8. Donoroto

    Donoroto Well-Known Member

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    The recipe builder has a section where you can invoke the water calculator. Although this is mostly a trial-and-error kind of process, the ionic composition of the brewing water does influence the final beer significantly. If I know the recommended water profile I need for a recipe (there are several 'standard' profiles you can choose from as well) then I will always adjust my water to the extend possible, adding Epson salt, table salt, chalk, calcium carbonate, baking soda, lactic or phosphoric acid, and even lye. Don't fear these additions, in moderation they are like seasonings you add when cooking.

    That being said, many many brewers don't add anything and still make great beer.

    Water chemistry can be a complex topic, and if you're 'not sure' then doing nothing is a perfectly good option. But many brewers do regularly adjust their water chemistry to good results.

    PS: ANY chemicals you add to your brew must be pure, ideally food-grade. Many packages of Epsom Salt for example sold at the grocery or pharmacy have additional stuff, like 'lavender scent', that is not OK to use. Just be aware.
     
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  9. HighVoltageMan!

    HighVoltageMan! Well-Known Member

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    I didn't say it has no impact, it certainly does. What I'm trying to emphasis is that too many people are intimidated by the subject or they place too importance on water over other things that make a bigger impact. Like fermentation, brewing techniques, post fermentation oxidation, etc. Water is not going to fix a poorly formulated recipe or fix a fermentation problem. It should be one of the last subjects tackled.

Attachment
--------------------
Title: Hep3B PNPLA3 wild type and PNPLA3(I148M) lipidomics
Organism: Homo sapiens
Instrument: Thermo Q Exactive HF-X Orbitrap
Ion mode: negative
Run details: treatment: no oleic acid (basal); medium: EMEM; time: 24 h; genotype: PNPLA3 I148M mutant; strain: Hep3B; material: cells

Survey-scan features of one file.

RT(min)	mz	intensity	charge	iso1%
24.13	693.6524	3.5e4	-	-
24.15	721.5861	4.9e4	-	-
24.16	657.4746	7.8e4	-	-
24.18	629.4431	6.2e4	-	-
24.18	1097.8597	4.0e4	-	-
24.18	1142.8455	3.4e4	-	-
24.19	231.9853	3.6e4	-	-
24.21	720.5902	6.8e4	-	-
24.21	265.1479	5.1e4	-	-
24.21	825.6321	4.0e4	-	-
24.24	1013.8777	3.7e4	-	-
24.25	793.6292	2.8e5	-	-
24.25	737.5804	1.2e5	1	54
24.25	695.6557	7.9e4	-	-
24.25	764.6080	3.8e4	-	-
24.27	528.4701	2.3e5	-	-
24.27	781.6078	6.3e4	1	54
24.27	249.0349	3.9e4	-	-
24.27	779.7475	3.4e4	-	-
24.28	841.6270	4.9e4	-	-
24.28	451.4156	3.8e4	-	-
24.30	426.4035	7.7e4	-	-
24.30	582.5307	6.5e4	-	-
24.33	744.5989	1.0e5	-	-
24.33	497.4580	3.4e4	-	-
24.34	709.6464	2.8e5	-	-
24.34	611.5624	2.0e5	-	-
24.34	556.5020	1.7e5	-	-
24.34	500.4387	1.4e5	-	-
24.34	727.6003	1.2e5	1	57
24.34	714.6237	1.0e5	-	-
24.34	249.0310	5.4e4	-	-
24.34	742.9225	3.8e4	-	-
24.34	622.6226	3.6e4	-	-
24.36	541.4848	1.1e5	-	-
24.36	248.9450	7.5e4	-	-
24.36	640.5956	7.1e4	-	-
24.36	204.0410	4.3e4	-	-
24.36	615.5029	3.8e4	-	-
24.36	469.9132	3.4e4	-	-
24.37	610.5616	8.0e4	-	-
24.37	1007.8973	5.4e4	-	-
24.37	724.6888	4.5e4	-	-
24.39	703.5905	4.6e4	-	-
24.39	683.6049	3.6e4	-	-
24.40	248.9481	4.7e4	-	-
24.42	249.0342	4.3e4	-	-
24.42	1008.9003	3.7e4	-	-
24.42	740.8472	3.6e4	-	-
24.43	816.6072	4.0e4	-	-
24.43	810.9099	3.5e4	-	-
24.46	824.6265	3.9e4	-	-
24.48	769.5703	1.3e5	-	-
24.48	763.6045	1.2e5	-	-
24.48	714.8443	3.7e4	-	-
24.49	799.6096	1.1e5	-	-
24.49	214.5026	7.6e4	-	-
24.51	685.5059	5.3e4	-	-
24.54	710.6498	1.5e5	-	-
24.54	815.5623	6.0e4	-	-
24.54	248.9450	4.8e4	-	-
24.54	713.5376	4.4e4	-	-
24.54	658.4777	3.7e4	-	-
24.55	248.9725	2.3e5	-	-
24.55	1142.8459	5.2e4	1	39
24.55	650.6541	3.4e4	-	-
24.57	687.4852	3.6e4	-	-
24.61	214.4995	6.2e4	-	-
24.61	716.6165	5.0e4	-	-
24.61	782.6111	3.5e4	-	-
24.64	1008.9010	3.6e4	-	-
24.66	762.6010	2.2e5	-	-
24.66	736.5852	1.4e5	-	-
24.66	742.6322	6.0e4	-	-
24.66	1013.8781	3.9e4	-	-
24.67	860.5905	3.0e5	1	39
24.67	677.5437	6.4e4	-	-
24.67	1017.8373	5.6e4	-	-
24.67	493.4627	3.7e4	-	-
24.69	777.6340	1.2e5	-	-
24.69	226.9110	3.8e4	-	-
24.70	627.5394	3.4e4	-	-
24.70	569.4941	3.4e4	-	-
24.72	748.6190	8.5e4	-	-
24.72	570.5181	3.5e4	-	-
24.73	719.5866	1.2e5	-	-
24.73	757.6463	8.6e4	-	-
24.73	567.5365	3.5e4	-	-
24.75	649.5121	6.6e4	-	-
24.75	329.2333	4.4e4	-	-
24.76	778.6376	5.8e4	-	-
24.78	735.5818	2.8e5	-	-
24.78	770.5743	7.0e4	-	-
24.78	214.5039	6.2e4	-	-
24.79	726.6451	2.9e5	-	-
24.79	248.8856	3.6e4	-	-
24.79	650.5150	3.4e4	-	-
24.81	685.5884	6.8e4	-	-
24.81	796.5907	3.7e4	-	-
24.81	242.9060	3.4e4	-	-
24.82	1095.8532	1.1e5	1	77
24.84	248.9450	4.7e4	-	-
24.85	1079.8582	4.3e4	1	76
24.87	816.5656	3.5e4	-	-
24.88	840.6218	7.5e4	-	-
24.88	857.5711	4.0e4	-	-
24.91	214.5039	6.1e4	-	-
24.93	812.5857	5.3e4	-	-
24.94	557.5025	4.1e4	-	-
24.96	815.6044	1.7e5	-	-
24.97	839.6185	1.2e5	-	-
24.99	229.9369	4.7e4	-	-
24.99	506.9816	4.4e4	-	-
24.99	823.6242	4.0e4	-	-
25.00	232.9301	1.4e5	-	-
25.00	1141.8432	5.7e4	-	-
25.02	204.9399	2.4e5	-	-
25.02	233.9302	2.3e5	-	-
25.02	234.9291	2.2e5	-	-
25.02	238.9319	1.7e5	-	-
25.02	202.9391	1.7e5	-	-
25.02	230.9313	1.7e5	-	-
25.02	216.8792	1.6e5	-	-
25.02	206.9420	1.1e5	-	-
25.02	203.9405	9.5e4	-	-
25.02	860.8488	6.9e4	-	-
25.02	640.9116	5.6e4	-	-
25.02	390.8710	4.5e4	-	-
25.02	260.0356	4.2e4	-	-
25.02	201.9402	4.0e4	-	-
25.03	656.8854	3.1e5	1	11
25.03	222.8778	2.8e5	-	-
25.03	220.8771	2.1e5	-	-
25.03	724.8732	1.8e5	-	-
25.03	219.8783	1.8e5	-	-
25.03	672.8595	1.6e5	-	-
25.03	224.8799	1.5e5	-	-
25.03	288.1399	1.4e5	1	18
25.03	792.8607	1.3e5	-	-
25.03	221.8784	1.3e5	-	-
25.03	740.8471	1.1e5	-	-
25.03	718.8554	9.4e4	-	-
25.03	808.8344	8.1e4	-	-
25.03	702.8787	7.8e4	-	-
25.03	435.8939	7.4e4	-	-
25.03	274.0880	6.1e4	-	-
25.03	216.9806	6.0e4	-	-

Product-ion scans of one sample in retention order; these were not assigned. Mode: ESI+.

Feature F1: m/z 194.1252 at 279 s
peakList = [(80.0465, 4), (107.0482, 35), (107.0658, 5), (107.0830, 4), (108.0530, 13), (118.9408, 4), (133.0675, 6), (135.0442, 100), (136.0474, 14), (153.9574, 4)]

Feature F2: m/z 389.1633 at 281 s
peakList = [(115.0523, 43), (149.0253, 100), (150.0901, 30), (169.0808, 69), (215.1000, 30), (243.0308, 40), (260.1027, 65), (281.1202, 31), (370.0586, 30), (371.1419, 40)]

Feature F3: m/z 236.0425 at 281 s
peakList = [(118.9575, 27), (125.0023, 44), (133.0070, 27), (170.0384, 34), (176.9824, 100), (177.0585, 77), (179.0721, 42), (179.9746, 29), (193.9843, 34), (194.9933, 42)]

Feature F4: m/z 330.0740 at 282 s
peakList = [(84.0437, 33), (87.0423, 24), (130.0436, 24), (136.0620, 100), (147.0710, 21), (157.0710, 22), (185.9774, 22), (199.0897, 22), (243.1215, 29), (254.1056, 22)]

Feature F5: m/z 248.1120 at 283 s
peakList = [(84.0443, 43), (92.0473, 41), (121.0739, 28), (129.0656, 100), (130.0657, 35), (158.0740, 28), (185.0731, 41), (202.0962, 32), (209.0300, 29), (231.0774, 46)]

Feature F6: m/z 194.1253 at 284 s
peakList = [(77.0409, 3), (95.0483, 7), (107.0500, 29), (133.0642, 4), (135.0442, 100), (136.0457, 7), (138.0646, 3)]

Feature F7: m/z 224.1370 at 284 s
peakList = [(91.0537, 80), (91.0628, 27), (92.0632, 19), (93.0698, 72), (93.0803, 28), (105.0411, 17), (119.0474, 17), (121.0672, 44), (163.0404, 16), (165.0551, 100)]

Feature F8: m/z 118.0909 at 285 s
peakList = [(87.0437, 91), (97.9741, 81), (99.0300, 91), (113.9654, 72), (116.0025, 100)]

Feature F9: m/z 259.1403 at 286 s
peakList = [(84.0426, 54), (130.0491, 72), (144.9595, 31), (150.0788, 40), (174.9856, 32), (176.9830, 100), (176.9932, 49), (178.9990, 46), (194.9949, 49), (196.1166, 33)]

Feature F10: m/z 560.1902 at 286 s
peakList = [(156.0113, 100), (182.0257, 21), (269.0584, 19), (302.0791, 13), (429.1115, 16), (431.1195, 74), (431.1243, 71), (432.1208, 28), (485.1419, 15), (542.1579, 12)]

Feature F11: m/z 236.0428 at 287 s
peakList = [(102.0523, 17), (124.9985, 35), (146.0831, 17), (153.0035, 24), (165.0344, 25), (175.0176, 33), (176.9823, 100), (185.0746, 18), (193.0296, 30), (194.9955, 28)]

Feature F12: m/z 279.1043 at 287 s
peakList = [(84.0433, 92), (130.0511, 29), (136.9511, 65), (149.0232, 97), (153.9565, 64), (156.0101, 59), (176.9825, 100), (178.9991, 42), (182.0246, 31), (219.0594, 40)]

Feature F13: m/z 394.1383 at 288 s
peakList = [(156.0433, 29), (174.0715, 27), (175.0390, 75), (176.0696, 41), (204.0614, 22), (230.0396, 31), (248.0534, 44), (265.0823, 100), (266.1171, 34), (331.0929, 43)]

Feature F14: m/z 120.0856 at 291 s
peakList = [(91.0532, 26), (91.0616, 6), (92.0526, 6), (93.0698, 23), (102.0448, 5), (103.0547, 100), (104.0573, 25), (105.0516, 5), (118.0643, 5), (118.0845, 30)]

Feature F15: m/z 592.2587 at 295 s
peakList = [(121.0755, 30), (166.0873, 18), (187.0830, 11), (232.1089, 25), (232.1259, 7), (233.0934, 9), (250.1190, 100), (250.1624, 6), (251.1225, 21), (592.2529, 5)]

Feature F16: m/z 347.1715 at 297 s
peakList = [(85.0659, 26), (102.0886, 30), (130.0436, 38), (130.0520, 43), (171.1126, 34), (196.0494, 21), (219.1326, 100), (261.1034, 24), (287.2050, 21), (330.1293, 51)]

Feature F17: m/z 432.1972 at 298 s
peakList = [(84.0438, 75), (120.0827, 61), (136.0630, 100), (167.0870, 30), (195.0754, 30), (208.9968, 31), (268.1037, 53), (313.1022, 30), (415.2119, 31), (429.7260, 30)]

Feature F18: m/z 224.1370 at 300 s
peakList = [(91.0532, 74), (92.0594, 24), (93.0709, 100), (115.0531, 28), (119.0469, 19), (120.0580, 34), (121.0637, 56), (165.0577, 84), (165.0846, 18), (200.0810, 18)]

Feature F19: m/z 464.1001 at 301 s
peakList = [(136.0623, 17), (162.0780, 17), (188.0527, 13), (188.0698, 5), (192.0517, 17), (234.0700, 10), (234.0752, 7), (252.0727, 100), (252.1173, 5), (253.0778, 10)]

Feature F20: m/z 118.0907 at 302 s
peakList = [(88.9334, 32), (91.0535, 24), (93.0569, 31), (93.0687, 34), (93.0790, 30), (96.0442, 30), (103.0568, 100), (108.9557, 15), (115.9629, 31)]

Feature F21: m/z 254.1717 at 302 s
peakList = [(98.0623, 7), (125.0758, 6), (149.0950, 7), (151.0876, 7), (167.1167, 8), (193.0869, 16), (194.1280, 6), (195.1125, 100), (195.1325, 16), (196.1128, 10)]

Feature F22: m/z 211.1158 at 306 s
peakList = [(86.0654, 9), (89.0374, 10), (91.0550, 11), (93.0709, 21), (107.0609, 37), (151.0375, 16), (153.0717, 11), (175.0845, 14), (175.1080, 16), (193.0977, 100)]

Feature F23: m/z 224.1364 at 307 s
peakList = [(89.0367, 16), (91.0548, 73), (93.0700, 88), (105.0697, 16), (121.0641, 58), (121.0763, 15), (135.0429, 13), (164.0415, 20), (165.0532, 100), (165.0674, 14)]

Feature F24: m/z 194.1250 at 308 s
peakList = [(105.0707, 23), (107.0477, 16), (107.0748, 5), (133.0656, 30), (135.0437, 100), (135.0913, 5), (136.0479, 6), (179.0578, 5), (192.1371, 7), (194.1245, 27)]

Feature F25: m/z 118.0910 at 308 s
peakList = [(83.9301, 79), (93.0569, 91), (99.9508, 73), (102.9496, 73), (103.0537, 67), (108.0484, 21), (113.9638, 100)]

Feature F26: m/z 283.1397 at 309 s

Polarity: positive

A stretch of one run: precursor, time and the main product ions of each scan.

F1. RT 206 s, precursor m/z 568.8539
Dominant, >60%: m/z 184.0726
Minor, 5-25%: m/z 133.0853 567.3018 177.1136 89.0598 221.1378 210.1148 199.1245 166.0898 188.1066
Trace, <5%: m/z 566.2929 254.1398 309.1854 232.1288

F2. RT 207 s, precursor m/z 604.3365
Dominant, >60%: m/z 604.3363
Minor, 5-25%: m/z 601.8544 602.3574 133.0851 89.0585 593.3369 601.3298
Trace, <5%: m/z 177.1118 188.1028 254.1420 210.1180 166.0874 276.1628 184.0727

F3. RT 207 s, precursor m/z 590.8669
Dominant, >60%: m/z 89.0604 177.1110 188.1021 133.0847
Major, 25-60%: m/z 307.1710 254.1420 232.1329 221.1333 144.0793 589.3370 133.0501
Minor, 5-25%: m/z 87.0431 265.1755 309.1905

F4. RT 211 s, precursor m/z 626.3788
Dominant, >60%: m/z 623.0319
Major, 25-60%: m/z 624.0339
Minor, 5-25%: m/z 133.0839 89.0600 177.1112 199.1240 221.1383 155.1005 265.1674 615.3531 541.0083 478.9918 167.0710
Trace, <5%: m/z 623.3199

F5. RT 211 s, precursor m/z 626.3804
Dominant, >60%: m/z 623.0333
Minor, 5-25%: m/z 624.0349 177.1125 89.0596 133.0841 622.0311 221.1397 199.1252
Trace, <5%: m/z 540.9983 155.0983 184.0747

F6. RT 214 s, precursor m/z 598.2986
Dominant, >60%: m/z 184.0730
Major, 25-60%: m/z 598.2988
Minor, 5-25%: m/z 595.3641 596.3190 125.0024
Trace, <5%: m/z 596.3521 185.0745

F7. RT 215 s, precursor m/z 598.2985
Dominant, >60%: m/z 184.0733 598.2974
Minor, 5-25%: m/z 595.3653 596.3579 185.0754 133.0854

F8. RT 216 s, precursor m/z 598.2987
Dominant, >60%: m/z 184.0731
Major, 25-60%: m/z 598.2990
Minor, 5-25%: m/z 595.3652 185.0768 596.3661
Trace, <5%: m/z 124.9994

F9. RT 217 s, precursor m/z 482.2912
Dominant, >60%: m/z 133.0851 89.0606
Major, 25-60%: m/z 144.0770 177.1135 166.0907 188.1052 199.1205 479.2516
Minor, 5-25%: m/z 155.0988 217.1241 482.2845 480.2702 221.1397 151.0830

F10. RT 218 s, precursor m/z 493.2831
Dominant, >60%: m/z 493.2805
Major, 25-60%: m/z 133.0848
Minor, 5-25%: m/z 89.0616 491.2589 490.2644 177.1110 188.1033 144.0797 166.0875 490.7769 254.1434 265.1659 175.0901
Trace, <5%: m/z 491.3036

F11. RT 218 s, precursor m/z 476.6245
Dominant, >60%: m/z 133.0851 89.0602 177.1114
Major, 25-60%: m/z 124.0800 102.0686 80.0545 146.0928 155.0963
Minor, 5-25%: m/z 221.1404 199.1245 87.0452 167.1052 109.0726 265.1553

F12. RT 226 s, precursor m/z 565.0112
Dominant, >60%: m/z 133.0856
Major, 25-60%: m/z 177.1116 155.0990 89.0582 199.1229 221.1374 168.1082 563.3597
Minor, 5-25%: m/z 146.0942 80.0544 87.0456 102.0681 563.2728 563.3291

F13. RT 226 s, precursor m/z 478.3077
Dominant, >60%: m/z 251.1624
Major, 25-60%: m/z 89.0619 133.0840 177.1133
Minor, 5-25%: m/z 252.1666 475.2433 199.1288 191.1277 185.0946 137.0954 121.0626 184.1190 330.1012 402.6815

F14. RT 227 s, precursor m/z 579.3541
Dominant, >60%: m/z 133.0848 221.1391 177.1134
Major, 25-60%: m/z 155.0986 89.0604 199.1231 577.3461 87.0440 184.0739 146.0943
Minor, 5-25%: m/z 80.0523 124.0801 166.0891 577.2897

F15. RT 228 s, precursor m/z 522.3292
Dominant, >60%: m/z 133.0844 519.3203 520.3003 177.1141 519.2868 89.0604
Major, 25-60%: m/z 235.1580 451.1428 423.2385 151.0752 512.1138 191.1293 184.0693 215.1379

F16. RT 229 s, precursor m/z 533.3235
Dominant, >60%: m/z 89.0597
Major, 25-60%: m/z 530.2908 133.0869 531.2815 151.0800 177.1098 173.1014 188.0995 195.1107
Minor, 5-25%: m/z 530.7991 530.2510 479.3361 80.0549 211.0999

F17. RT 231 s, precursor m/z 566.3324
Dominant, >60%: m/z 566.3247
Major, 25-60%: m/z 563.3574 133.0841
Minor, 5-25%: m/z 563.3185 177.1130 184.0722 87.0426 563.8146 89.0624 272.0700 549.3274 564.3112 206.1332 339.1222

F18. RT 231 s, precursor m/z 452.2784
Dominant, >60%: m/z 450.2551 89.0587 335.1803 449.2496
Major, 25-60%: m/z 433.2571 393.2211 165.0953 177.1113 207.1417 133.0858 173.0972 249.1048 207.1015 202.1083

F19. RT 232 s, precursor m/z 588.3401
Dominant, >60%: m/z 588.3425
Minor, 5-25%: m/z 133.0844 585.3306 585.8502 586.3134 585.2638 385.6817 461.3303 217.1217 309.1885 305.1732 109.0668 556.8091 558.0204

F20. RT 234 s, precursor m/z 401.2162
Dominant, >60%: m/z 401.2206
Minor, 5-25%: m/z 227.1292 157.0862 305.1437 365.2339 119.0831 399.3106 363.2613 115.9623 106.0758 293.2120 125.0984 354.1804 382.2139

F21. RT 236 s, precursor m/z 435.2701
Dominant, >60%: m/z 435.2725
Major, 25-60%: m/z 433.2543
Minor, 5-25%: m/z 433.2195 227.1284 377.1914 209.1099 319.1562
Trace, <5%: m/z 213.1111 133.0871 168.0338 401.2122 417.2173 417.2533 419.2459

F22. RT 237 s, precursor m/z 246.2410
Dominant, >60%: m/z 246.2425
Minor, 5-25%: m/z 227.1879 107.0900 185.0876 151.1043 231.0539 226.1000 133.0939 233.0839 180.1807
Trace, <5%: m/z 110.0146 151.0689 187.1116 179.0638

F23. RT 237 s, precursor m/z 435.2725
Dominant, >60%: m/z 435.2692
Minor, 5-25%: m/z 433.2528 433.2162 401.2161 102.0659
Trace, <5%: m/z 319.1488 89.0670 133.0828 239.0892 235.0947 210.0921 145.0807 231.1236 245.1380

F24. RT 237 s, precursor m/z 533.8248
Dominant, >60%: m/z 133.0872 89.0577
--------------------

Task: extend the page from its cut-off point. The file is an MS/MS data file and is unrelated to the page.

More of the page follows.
When in doubt, brew with soft water for lighter beers, darker beers need some hardness to keep the pH from going too low. Pay attention to the amount of chloride/sulfate added to the mash, keep calcium @ 70-150ppm, nail your mash/boil pH and that will pretty much take care of most of your water chemistry.

    If your an extract brewer, just use R/O or distilled water. The people who mashed the grain took care of that for you.
     
  10. Minbari

    Minbari Well-Known Member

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    a bit more towards the bitter ratio with more gypsum will certainly do that. you just cant go crazy with it. it is supposed to enhance the bitterness the hops already have.
     
  11. Minbari

    Minbari Well-Known Member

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    agreed. it is a fine tune to an already good recipe and process.
    I still use RO water with all grain. blank slate to start with and I have nothing to have to compensate for later.
     
  12. Bubbles

    Bubbles Member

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    Yes, I've been developing several recipes I've done in the past successfully using water profiles that are appropriate for their styles from the Palmer/Kaminski "Water" book table I referenced above, but more laboriously by plugging in additions that fit those profiles until all aspects of the profiles (Ca, SO4, Ch, alkalinity/bicarbonate, and RA) are within the suggested ranges as well as the SO4/Ch ratios. I can do more of this using BeerSmith 3 (which allows for RA and alkalinity) than with Brunwater where I have to do calculations, which puts it over the top in terms of amount of work for me. While there may not be a GREAT deal of difference in the quality of the resulting beer, at least I know that I've done all I could regarding my water profile and am less likely to compromise the outcome by having, for example, a SO4/Ch ratio out of whack. I have the time to do this until I get all the equipment I need (electric brewing system for step mashing when needed with Pilsner malts which I use a lot) together and tested. After a few recipes, I feel like I'm getting acclimated to the process of emulating the profiles and it becomes easier to do. So, yes, maybe work that's unnecessary, but it feels satisfying to put some of my college chemistry classes to good use.